Shiny heads shed light on many diverse subjects

On a beautiful morning, Tuesday, Sept. 10, the Old Men of the Mountain met at the Middleburgh Diner in Middleburgh.

It is now getting a little dark when some of the OMOTM head out for breakfast, but the OFs do not have to worry. Tuesday morning, the OFs said that there were so many shiny heads at the breakfast that the OFs really don’t need the sun.

As the OFs entered, the inside of the restaurant does seem to get a little brighter. This scribe has to admit he is one that contributes to the illumination of the restaurant.

One OF summed it up nicely (and he too has a shiny head) when he said, “Grass doesn’t grow on a busy street.”

The shiny-head syndrome is a sign of brilliance just like the exterior of the cranium. Maybe that OF is right!

Many of the OFs have gone for a stress test. This test is to check on the condition of the heart. The physical condition that is, because some of the OFs have been called heartless in certain situations — especially by their kids.

Some of the OFs become stressed just to hear that they have to have a stress test. For one thing, this test is painless. So not to worry there.

The other thing, as far as most of the OFs can attest, there are capable people around giving the test, and the OF will be wired up like the back of an old TV set.

The not-so fun part is not the running one must do during the procedure, but the laying flat seemingly forever while the camera takes pictures of the heart after the stress part is done.

The OFs are waiting for the Star Trek type of medicine where they rub a cream on the belly, then wave a wand over it and, whatever the problem is, it is diagnosed immediately, and remedy is applied.

Dorian disaster

Hurricane Dorian was a discussion the OFs had and they talked about the aftermath. The Bahamas, according to the press, were completely flattened, and the pictures seemed to attest to that.

Nassau, the capital of the Bahamas, is only 121 feet above sea level, but most of the islands are only a few feet above sea level. What a mess. 

The OFs also discussed the pictures that show all the relief items sitting on the docks, the perishables rotting in the sun, and other supplies and equipment still sitting there because most of the people have gone. This means there is no one there to unload the supplies anyway, let alone use them.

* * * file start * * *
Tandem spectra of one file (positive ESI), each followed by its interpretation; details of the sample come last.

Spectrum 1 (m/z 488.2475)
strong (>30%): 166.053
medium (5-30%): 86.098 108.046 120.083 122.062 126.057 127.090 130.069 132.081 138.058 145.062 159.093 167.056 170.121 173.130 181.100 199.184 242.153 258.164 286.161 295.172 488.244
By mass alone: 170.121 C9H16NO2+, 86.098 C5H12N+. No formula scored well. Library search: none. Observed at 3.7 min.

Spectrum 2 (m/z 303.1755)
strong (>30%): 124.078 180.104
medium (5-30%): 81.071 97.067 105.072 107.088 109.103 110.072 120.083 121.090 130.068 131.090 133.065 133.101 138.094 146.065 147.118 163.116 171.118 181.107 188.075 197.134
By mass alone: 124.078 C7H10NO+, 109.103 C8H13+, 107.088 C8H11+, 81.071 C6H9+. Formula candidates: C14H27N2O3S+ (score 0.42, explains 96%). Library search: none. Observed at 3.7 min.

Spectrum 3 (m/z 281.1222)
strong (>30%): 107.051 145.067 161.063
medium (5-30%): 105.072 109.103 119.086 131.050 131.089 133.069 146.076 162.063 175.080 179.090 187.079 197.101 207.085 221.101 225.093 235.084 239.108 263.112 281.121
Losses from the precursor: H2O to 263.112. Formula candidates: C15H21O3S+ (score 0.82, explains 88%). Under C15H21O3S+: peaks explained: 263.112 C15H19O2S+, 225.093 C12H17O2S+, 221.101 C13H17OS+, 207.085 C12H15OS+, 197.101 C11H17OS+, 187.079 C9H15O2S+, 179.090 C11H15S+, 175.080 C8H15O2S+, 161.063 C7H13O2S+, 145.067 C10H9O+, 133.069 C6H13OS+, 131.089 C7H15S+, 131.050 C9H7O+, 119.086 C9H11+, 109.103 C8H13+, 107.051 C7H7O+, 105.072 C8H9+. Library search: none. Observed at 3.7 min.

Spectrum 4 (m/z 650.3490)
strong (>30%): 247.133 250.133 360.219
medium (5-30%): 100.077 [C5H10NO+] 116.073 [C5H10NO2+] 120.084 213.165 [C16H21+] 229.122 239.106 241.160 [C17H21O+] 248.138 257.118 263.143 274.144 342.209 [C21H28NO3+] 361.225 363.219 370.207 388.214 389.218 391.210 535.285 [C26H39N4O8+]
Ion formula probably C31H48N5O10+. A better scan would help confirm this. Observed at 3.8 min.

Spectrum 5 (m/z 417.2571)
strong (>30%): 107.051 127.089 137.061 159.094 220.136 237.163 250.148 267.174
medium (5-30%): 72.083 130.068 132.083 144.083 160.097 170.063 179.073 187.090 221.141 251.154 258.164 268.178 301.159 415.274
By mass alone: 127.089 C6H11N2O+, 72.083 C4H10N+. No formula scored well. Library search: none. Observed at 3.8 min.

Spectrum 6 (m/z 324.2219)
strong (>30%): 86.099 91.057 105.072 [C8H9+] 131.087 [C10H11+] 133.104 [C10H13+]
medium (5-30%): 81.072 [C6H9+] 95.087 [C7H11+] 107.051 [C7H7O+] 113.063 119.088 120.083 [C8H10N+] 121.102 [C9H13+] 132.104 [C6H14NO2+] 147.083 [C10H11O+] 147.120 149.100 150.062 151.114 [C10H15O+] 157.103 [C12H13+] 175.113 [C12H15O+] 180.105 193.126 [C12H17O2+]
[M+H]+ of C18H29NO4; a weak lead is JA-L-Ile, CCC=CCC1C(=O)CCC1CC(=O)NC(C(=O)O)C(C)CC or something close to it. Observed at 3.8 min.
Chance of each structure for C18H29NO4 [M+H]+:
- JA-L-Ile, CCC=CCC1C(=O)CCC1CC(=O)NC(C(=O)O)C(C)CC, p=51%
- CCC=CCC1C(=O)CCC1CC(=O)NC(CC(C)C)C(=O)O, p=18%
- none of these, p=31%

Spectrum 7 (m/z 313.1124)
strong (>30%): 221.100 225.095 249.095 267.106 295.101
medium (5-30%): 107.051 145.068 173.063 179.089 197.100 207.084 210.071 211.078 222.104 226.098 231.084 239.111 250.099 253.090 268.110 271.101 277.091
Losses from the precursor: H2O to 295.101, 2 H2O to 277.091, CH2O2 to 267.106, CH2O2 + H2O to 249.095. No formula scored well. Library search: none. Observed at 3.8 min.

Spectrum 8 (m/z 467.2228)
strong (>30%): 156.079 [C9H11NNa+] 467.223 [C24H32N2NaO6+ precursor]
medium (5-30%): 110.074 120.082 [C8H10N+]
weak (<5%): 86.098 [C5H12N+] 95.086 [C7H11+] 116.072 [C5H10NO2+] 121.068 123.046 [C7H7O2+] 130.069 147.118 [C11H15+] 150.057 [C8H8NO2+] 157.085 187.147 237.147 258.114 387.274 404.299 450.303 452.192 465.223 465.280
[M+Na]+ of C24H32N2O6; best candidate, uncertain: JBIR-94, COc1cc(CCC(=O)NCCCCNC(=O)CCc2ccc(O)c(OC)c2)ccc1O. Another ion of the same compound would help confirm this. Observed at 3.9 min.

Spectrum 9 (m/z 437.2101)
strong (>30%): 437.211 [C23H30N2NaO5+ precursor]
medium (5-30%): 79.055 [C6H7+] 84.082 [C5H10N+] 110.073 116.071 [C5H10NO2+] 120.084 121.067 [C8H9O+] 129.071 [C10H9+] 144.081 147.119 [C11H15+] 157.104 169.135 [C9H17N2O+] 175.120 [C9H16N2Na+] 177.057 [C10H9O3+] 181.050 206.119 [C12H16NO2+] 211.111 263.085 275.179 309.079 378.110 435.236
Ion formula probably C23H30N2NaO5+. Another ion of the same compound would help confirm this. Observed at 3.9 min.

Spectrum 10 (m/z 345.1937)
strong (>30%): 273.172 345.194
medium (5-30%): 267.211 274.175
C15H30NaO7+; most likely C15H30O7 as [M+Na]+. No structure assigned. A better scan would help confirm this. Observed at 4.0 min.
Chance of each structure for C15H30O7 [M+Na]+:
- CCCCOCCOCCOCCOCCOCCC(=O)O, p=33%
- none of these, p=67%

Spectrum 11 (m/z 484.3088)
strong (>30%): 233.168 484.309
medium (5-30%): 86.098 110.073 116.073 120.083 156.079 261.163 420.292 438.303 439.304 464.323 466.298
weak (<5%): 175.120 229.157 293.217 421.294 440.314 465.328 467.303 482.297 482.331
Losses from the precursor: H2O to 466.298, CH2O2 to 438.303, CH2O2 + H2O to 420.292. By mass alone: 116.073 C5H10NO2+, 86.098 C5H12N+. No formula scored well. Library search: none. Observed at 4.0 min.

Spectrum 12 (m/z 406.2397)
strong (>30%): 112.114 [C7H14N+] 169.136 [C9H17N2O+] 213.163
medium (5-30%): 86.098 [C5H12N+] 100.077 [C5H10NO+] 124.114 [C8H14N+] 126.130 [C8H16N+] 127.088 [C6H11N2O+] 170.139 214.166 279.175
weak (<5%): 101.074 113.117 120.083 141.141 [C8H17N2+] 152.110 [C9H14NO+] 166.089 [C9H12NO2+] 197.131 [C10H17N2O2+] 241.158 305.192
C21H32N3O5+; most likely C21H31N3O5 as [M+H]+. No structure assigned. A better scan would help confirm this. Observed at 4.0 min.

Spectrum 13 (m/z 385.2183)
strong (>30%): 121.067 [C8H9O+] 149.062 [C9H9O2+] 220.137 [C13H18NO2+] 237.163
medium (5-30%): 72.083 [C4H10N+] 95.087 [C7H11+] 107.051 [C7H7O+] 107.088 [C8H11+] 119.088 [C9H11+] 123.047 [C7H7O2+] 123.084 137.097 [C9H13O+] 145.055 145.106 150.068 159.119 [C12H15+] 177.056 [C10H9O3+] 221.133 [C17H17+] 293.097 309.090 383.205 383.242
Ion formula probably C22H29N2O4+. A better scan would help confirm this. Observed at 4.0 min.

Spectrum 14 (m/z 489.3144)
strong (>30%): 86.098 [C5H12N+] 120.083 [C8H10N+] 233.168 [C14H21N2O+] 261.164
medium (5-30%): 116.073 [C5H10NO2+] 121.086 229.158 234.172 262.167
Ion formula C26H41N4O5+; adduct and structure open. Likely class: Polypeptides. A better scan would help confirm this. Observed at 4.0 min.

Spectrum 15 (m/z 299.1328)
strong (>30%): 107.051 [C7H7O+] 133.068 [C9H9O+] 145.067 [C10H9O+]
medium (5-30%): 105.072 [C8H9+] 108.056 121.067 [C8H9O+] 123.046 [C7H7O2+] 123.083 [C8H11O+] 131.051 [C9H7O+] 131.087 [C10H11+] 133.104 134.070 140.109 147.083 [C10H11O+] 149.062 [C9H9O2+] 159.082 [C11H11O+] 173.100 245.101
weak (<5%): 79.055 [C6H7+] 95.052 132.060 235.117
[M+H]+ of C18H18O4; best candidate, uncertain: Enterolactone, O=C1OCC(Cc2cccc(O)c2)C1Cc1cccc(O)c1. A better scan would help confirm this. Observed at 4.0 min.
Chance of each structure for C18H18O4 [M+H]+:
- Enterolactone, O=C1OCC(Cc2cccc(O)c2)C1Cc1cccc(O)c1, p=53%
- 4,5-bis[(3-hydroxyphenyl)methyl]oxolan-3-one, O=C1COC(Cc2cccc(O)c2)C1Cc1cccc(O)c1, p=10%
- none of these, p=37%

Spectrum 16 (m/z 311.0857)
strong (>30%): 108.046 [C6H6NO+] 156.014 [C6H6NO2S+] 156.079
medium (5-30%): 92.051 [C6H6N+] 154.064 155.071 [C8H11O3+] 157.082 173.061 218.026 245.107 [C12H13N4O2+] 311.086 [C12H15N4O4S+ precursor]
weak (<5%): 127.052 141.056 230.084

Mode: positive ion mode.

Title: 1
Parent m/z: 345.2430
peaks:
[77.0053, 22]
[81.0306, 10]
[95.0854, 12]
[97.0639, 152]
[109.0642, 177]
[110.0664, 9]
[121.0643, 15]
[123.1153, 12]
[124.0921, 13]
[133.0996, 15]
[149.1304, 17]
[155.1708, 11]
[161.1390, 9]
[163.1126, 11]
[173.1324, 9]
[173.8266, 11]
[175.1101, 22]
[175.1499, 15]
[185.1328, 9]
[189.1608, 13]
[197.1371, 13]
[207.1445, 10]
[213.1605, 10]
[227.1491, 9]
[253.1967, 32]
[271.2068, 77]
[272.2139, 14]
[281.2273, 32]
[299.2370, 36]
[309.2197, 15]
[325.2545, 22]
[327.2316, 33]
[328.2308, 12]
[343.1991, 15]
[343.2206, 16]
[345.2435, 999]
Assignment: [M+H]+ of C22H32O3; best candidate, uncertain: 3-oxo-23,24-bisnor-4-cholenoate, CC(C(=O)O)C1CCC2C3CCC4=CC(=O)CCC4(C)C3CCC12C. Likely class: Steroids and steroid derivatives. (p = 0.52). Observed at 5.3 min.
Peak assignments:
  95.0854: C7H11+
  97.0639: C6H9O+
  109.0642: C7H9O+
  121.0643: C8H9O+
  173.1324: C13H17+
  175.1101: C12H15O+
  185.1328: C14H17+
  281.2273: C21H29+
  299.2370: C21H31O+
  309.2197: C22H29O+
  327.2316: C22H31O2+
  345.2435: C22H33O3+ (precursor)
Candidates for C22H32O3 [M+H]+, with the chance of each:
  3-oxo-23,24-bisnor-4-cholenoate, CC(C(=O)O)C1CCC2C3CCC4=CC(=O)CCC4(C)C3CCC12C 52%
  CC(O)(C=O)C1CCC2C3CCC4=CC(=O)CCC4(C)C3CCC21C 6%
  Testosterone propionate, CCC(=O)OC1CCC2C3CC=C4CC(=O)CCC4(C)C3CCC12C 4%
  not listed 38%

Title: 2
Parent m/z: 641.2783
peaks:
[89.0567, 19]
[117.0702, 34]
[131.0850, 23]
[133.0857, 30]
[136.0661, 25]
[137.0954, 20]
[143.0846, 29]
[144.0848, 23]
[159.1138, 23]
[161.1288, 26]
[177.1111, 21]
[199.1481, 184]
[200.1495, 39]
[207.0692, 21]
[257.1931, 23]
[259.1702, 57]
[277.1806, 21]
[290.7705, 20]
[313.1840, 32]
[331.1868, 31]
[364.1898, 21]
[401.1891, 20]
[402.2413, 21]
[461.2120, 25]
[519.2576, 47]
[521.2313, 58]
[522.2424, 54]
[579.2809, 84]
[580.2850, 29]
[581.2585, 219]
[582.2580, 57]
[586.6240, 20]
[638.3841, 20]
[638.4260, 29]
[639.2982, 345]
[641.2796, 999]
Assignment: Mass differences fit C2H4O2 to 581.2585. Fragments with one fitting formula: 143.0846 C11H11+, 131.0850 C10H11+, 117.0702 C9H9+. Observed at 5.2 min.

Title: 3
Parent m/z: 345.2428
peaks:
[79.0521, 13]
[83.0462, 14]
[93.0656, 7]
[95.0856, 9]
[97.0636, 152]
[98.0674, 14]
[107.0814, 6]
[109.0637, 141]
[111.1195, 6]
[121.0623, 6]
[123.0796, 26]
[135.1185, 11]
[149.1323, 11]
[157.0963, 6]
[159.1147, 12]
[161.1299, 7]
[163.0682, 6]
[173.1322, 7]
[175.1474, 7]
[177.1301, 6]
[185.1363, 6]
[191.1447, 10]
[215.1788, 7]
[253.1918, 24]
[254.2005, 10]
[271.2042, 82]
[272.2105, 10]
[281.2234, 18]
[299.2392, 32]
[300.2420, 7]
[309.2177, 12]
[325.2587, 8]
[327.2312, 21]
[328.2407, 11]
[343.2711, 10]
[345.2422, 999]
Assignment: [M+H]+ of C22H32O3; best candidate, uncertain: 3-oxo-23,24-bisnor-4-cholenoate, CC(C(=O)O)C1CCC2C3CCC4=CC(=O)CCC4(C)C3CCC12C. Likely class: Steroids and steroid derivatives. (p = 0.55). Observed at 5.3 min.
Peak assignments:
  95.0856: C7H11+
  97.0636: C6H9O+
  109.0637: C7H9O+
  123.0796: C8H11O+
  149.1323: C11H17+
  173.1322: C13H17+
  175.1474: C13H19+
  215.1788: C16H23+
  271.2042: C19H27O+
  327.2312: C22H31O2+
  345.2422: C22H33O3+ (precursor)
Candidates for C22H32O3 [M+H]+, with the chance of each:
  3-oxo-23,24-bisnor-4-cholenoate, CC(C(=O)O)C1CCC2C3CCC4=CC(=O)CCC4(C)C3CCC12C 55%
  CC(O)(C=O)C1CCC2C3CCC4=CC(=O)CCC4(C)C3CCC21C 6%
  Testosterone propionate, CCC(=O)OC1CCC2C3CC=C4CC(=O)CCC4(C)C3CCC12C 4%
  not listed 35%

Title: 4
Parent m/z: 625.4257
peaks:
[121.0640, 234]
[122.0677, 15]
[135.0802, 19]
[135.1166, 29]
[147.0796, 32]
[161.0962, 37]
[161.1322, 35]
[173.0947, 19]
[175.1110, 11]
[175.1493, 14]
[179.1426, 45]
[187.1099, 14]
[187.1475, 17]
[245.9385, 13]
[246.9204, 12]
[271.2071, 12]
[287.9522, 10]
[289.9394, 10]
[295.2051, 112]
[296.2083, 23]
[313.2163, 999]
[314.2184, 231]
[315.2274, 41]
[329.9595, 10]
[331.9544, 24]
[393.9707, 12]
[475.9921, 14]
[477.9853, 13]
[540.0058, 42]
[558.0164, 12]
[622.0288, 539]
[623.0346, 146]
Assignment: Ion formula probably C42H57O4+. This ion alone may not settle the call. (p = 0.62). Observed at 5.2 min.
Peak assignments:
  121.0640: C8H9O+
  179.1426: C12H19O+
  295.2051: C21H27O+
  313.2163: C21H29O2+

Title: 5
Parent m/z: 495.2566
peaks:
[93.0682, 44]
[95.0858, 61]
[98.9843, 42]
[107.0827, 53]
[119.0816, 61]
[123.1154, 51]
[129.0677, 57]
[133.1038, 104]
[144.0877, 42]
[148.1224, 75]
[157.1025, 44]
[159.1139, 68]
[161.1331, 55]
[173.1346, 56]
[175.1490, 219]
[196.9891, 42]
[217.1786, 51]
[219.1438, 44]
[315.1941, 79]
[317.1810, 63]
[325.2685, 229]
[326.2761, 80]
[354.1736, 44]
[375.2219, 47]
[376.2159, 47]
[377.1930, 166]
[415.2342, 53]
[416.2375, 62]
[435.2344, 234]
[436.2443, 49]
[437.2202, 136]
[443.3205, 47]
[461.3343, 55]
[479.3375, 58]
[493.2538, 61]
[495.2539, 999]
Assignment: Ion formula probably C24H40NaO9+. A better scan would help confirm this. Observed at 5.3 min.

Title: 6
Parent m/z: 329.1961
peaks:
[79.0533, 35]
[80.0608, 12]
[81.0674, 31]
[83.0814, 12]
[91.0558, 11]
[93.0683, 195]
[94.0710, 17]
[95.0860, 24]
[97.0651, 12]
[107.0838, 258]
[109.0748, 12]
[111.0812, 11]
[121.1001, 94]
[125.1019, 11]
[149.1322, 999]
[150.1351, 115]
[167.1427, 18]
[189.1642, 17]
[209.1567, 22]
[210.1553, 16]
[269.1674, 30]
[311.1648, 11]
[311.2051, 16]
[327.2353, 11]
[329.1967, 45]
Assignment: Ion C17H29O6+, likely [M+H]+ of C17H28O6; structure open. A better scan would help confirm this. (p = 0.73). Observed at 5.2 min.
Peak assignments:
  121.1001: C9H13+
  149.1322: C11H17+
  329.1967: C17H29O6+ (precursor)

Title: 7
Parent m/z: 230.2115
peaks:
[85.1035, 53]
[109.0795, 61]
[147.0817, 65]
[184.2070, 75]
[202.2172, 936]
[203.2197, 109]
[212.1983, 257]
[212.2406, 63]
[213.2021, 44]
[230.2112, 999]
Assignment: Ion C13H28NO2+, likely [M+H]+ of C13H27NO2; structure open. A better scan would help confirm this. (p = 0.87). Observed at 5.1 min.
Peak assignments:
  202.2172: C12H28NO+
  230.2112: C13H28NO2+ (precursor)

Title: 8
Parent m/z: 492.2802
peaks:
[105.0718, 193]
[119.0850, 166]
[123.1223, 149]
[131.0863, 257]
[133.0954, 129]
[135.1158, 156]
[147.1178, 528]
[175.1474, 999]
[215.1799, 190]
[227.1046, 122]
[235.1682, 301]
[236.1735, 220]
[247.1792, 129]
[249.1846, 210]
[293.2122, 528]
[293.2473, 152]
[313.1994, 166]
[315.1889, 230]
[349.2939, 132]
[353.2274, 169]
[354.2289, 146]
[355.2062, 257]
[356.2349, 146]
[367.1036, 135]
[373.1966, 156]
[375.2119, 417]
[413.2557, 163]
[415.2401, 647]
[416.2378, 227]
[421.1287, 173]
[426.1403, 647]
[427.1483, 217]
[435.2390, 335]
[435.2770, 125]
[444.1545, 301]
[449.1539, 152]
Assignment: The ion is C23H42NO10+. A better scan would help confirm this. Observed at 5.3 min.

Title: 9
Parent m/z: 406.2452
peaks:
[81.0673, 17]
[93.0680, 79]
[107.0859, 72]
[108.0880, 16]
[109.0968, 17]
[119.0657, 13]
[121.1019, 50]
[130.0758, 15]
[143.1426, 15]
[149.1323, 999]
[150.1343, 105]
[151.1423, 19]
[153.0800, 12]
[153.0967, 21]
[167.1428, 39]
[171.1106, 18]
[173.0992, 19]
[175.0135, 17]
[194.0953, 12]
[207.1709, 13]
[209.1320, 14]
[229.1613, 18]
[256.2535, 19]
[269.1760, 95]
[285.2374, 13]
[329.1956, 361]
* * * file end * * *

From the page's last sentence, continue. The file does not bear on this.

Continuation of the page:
Miami, Florida is not that far away from some of the Bahama Islands. Bimini is only 50 miles from Miami. That is like a trip from Albany going up the New York State Thruway to St. Johnsville, or down to Saugerties, both a little over an hour away.

To Florida, the Bahamas are like next-door neighbors. Some day they may even build a bridge to the mainland of the Bahamas.

This brought up the resurgence of Irene and its little shower of 13 inches of rain that we in upstate New York felt in 2011. What in the world, the OFs thought, would we do with 2 to 3 feet of rain, if Irene had carried that much liquid?

“My goodness,” one OF exclaimed. “There would have been no Middleburgh, or Schoharie or Central Bridge; it would have been a local disaster of gigantic proportions.”

Energy efficient

Jumping from one topic to another, one OF brought to the OMOTM’s attention that, though we are Old Men of the Mountain, some do keep up with the times. Four of the OFs have electric cars.

Proportionally, that is way above the average population of the country. The next thing you know, the OFs will be driving solar-powered vehicles, basically because they are not in too much of a hurry to get anywhere.

One OF suggested, if you really want to be energy efficient, go back to using horses. They eat grass and grain, supply transportation, and produce methane that can be converted to usable gas to run a gas stove. When its life is over, the horse can still be used for glue, and its hide for leathers (breast collars and driving harnesses) for future horses, and coats and shoes for the riders.

This sounds cruel but true. Again, people going back to the future using horses can’t be in too much of a hurry.

Work ethic

All the OMOTM have had jobs of one sort or another and we have mentioned these many times in previous columns. However, what the OFs did in the past keeps coming up, as this topic probably does in general conversations whether you are an OMOTM or not.

Jobs are a big part of our life; if the OFs have nothing to do, they become bored and go looking for something to do. As the OFs were talking on Tuesday morning, they mentioned that some jobs are a pain in the butt, while others are OK, and some didn’t even know they were working.

Year of goldenrod

As the OFs travel, or are just out and about, they have come to one conclusion: This is the year of goldenrod. That yellow weed is all over; it even seems to be crowding out that invasive plant, the purple loosestrife.

Bees though, seem to love goldenrod, so that might help the declining bee population.

Those attending the breakfast at the Middleburgh Diner in Middleburgh, and not sneezing too much because of the goldenrod were: Bob Benac, Paul Nelson, George Washburn, John Rossmann, Miner Stevens, Robie Osterman, Harold Guest, Wally Guest, Pete Whitbeck, Bill Lichliter, Josh Buck, Dave Williams, Bill Bartholomew, Joe Rack, Mark Traver, Jim Rissacher, Marty Herzog, Ken Parks, Rick LaGrange, Herb Bahrmann, Mace Porter, Jack Norray, Warren Willsey, Russ Pokorny, Ted Feurer, Jake Lederman, Gerry Chartier, Mike Willsey, Elwood Vanderbilt, Harold Grippen, and me.